Don't Let Your Cash Get "Swept" Away
Make Sure Your Brokerage Cash Balances Earn A Competitive Interest Rate. Potential Savings: $50-100/year, maybe more. Difficulty Level: Low to Moderate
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In Please Don’t Trade Stocks, I discussed several reasons to avoid stock trading and invest in low-cost, passive index funds instead. Many of these reasons are well-known, but another downside of an online broker is the interest that is effectively “swept” away every day. How does this work?
If you have cash sitting in your brokerage account (not invested in stocks, mutual funds, ETFs, etc), it’s likely that your broker has “swept” that money into a bank account. This bank account generally pays extremely low rates (usually well under 1%). The broker then turns around and invests that cash in higher-yielding investments (usually 2% or higher on average), and earns the difference.
This adds up to many billions of dollars per year. Schwab alone earned $5.8 billion of “net interest revenue” in 2018, paying an average of 0.3% to customers on over $200 billion dollars of cash while earning an average of 2.6%. This was almost 60% of Schwab’s revenue, and the vast majority of its profit.
If you have an online brokerage account (other than at Vanguard or Fidelity) with a cash balance, your cash may be in one of these sweep accounts. The lost interest may not seem like much, but it can actually be quite significant. If, on average, $10,000 of your account is held in cash over the course of the year, a 2% spread between what you could be earning on your cash and what you earn in the sweep account costs you $200 per year.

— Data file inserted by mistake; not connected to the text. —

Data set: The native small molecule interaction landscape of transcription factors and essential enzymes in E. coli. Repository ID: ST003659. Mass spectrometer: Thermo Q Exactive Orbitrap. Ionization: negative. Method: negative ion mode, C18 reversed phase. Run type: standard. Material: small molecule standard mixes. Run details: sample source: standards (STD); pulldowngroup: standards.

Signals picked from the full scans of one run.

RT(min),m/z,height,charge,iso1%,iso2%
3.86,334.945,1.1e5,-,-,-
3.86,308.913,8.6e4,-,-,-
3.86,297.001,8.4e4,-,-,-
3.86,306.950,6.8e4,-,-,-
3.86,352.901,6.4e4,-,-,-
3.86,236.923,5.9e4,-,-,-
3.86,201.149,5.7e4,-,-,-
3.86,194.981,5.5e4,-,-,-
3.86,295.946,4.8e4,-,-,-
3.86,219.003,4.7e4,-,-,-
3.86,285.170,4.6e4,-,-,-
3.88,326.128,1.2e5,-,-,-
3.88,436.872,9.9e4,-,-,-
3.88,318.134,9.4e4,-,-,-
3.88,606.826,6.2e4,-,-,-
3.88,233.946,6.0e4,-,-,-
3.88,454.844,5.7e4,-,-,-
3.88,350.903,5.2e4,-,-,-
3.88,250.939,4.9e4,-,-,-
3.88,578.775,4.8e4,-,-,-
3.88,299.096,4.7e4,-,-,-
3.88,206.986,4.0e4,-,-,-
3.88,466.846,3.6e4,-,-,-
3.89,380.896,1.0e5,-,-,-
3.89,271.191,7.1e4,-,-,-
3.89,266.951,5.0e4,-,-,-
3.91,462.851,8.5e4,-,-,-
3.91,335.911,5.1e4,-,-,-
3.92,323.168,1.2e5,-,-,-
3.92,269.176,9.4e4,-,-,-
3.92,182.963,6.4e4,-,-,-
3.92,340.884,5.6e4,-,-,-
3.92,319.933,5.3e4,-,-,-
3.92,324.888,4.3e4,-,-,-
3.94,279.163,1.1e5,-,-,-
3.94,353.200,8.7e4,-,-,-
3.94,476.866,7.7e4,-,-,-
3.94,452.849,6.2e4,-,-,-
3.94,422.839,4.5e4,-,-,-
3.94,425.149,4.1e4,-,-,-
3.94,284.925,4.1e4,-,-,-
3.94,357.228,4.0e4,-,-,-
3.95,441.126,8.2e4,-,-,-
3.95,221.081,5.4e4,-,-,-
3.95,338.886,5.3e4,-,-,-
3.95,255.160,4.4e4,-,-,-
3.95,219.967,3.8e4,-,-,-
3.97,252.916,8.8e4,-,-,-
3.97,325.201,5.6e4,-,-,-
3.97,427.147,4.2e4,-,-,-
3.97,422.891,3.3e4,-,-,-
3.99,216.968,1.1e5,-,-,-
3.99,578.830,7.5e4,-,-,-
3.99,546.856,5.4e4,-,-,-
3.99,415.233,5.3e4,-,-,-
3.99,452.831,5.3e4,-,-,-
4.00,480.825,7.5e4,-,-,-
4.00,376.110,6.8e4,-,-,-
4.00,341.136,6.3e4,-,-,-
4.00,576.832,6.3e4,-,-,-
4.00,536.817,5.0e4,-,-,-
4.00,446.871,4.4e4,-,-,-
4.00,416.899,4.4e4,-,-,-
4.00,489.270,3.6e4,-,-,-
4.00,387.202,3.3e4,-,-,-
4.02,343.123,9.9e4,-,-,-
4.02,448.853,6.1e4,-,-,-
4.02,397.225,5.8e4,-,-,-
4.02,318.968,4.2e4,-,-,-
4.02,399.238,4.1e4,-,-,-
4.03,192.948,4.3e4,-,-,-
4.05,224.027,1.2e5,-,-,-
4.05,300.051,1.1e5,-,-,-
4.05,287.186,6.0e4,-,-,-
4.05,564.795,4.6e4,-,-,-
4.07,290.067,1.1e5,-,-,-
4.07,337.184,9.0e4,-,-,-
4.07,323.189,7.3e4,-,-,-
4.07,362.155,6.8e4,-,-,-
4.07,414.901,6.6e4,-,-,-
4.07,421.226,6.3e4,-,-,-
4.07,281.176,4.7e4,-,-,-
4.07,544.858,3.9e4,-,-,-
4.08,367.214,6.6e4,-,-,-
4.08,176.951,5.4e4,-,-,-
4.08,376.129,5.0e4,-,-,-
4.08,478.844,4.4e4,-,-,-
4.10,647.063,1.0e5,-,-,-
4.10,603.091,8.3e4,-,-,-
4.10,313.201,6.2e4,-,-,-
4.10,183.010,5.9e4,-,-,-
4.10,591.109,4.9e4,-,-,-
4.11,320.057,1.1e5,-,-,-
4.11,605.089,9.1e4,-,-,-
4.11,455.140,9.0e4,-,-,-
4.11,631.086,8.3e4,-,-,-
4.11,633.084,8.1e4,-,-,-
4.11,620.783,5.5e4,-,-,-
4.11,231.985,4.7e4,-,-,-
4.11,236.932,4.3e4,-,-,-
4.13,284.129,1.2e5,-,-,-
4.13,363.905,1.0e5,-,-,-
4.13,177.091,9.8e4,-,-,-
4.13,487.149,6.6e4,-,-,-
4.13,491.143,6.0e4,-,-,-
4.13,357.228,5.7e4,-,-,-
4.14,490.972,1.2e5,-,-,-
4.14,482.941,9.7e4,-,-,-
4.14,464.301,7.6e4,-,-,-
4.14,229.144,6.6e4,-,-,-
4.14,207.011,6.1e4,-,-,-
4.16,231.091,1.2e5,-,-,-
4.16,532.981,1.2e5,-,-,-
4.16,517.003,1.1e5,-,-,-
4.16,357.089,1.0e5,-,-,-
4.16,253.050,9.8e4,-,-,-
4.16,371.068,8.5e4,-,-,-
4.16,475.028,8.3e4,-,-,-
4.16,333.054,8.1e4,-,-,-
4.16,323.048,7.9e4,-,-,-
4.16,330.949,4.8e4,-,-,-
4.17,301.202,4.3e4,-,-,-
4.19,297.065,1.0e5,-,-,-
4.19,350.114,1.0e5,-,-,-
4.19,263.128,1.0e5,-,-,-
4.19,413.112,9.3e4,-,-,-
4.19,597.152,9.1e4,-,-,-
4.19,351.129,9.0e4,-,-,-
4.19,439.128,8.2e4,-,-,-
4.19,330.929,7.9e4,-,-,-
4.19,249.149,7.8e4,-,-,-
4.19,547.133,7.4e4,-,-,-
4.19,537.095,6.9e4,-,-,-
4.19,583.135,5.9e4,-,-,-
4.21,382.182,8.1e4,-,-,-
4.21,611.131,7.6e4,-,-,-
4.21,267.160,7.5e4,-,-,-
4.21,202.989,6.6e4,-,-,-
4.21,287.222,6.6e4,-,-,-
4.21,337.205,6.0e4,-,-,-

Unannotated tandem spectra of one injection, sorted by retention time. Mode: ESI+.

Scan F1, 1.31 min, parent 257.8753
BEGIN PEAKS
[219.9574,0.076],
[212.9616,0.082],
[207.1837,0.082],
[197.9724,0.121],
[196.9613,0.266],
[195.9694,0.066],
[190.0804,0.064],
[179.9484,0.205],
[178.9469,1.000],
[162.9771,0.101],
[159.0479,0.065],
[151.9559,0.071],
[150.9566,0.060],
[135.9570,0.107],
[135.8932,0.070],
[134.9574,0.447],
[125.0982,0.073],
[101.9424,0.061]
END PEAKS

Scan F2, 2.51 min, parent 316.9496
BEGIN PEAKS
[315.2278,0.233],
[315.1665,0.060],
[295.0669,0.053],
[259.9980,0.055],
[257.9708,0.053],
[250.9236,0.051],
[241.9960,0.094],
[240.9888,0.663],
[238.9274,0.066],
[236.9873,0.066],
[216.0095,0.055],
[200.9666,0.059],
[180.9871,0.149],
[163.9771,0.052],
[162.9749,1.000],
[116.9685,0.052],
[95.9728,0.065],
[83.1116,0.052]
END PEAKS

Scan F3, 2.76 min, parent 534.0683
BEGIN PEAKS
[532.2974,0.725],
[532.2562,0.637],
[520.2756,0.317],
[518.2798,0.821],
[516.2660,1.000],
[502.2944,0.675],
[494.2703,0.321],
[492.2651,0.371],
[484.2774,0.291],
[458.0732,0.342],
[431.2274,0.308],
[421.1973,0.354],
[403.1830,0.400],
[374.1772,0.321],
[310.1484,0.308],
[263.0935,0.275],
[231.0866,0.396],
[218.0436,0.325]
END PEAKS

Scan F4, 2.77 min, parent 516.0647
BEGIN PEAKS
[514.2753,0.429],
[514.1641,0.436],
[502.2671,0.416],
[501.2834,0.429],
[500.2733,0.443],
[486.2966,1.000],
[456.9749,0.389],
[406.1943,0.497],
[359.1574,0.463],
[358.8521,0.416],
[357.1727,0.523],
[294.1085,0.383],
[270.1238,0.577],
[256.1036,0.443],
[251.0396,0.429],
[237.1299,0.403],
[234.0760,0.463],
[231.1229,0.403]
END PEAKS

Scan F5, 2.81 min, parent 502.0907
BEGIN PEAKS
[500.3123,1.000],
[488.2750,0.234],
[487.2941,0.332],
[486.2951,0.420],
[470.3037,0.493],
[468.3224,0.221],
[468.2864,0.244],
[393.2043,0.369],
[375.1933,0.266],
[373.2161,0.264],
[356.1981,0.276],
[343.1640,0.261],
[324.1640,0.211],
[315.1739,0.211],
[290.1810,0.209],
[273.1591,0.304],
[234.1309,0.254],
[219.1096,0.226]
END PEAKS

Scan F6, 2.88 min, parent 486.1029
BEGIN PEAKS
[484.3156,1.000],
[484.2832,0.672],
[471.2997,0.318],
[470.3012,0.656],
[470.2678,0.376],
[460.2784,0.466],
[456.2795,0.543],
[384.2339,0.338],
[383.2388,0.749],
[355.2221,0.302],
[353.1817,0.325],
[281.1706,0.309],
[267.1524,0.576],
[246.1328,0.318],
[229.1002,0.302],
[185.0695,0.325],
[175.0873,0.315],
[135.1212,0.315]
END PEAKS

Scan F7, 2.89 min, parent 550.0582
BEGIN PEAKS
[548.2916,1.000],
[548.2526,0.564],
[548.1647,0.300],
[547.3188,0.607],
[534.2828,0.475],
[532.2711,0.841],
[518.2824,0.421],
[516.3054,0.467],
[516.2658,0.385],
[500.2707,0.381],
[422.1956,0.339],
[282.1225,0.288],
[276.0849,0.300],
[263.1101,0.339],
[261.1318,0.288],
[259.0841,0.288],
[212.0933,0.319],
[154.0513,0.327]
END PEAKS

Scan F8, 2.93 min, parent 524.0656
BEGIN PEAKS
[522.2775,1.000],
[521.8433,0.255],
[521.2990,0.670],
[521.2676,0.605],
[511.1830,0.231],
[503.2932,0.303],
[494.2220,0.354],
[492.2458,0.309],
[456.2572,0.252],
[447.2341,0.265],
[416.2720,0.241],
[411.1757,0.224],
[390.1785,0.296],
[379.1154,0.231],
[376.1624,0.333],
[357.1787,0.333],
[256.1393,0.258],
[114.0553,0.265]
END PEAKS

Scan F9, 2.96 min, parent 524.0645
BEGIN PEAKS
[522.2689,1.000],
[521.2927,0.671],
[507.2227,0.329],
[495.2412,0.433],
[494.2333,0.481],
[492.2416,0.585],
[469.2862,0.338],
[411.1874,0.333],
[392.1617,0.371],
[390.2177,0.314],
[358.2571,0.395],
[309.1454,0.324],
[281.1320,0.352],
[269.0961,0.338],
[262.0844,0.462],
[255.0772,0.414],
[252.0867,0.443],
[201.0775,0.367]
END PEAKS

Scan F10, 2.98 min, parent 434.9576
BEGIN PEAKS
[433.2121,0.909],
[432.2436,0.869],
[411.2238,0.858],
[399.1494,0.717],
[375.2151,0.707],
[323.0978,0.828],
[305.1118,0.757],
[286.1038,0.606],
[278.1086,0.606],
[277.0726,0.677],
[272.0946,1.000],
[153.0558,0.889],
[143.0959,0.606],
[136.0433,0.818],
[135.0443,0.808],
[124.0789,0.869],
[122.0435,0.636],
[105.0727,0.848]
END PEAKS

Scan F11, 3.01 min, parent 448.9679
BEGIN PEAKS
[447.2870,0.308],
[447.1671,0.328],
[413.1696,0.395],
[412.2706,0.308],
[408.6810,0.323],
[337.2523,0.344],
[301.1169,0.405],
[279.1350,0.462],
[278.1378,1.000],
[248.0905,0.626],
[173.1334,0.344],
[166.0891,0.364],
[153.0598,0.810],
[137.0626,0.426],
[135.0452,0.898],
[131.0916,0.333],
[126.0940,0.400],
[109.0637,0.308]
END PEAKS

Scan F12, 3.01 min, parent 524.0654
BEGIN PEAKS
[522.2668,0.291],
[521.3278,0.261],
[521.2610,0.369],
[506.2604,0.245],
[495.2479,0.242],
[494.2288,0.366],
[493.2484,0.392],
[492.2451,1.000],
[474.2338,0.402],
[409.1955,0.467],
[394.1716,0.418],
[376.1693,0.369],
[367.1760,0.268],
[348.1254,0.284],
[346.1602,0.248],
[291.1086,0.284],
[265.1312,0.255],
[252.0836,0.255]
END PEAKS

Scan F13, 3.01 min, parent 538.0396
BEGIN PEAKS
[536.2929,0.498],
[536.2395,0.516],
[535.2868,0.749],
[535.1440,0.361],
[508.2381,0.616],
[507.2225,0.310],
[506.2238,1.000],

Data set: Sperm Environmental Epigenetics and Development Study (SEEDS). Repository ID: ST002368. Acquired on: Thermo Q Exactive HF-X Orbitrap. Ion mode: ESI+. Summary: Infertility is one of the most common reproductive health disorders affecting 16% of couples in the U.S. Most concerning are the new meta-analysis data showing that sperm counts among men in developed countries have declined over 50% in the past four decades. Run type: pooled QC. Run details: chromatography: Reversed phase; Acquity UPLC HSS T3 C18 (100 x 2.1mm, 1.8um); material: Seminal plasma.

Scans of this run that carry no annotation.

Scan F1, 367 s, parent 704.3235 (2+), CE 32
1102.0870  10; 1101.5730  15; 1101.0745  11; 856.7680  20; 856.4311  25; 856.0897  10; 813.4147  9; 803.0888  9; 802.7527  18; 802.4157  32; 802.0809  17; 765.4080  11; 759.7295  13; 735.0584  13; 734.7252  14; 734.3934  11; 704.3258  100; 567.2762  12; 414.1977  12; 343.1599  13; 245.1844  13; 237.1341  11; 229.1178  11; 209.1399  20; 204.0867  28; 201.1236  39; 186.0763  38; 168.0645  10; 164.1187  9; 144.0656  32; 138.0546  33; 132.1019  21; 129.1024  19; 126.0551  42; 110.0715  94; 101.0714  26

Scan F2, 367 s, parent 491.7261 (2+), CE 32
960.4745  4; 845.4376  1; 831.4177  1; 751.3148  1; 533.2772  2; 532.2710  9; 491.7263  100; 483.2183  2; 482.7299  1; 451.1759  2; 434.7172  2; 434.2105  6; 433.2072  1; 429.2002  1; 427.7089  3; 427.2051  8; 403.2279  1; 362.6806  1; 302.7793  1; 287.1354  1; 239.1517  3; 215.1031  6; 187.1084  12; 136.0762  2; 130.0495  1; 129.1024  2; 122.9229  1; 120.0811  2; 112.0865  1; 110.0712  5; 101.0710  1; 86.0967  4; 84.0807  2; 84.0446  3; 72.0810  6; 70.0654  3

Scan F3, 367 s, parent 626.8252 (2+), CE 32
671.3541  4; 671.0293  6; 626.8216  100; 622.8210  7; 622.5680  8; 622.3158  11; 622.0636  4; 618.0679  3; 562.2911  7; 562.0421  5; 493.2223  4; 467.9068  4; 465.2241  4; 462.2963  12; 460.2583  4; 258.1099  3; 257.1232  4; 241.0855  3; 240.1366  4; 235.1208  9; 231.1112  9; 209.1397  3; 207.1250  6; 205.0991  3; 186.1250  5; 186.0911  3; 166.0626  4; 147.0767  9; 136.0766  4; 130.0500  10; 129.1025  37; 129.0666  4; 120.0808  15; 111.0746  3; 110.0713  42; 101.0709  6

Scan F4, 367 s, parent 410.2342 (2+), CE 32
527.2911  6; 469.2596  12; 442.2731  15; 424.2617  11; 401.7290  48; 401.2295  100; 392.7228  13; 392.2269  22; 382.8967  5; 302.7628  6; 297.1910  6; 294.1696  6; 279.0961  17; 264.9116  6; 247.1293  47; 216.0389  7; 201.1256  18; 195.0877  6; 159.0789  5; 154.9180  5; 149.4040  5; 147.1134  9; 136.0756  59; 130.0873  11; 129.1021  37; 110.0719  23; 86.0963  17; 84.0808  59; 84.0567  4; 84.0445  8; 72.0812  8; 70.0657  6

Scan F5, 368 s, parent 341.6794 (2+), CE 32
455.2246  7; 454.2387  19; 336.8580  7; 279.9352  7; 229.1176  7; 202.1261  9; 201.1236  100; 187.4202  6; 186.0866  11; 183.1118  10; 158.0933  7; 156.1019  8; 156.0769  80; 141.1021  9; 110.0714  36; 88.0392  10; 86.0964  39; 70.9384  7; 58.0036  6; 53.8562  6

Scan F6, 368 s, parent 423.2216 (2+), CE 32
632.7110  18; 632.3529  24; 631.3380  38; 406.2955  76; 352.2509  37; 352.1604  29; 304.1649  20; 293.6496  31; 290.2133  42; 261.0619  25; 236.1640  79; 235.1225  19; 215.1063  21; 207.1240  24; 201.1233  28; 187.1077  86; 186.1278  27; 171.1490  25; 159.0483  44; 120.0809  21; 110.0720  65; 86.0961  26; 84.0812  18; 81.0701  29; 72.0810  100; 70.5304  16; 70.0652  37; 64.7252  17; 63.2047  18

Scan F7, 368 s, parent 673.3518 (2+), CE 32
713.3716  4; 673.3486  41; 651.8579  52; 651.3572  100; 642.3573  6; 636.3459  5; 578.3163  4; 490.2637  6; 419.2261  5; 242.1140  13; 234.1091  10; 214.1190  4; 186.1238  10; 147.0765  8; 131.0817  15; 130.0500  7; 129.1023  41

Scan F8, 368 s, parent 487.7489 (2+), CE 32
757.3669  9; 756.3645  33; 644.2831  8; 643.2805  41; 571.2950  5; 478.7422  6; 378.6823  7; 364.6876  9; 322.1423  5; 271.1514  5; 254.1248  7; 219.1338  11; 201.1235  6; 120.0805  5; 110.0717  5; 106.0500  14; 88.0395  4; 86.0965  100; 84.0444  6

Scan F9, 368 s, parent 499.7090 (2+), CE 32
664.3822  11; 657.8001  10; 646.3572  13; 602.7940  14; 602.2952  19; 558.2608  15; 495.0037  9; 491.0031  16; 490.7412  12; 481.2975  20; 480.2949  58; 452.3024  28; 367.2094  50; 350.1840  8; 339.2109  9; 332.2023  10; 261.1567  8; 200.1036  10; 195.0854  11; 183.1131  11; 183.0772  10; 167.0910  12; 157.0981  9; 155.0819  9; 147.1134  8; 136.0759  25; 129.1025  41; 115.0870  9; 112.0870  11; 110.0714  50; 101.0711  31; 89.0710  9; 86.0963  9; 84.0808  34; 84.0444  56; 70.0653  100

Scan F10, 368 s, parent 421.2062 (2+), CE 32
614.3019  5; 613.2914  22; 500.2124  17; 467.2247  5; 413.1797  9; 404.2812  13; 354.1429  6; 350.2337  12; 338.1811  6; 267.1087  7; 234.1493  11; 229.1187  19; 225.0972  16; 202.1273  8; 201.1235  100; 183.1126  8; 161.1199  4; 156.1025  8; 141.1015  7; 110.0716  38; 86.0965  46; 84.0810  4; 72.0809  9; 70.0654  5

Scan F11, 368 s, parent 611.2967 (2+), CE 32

So, what can you do? It might make sense to consider a broker that does not automatically sweep your cash into a low rate account - Vanguard and Fidelity send your cash to a short-term money market fund, paying interest far higher than the sweep accounts offered by other brokers. I prefer Vanguard because their money-market fees are far lower (0.11% versus 0.42% as of this post), but Fidelity deserves some kudos for being the first of the big for-profit brokers to do this.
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 Schwab is particularly reliant on interest income, but interest is a significant source of income for most online brokers.
 If, on average, 10% of your account is in cash during the year, this lost interest income is the (pre-tax) equivalent of an extra 0.2% in fees on your entire account. Considering the average passive index fund charges 0.08% in fees, you’re essentially paying 2.5x the fees of an index fund just by holding your cash in a brokerage account.
 One big caveat, which both Vanguard and Fidelity disclose, is that unlike cash sweep accounts, money-market funds are not FDIC-insured. But in practice losses have been very rare. The Wikipedia’s article (linked above as well) offers a nuanced and seemingly-balanced discussion.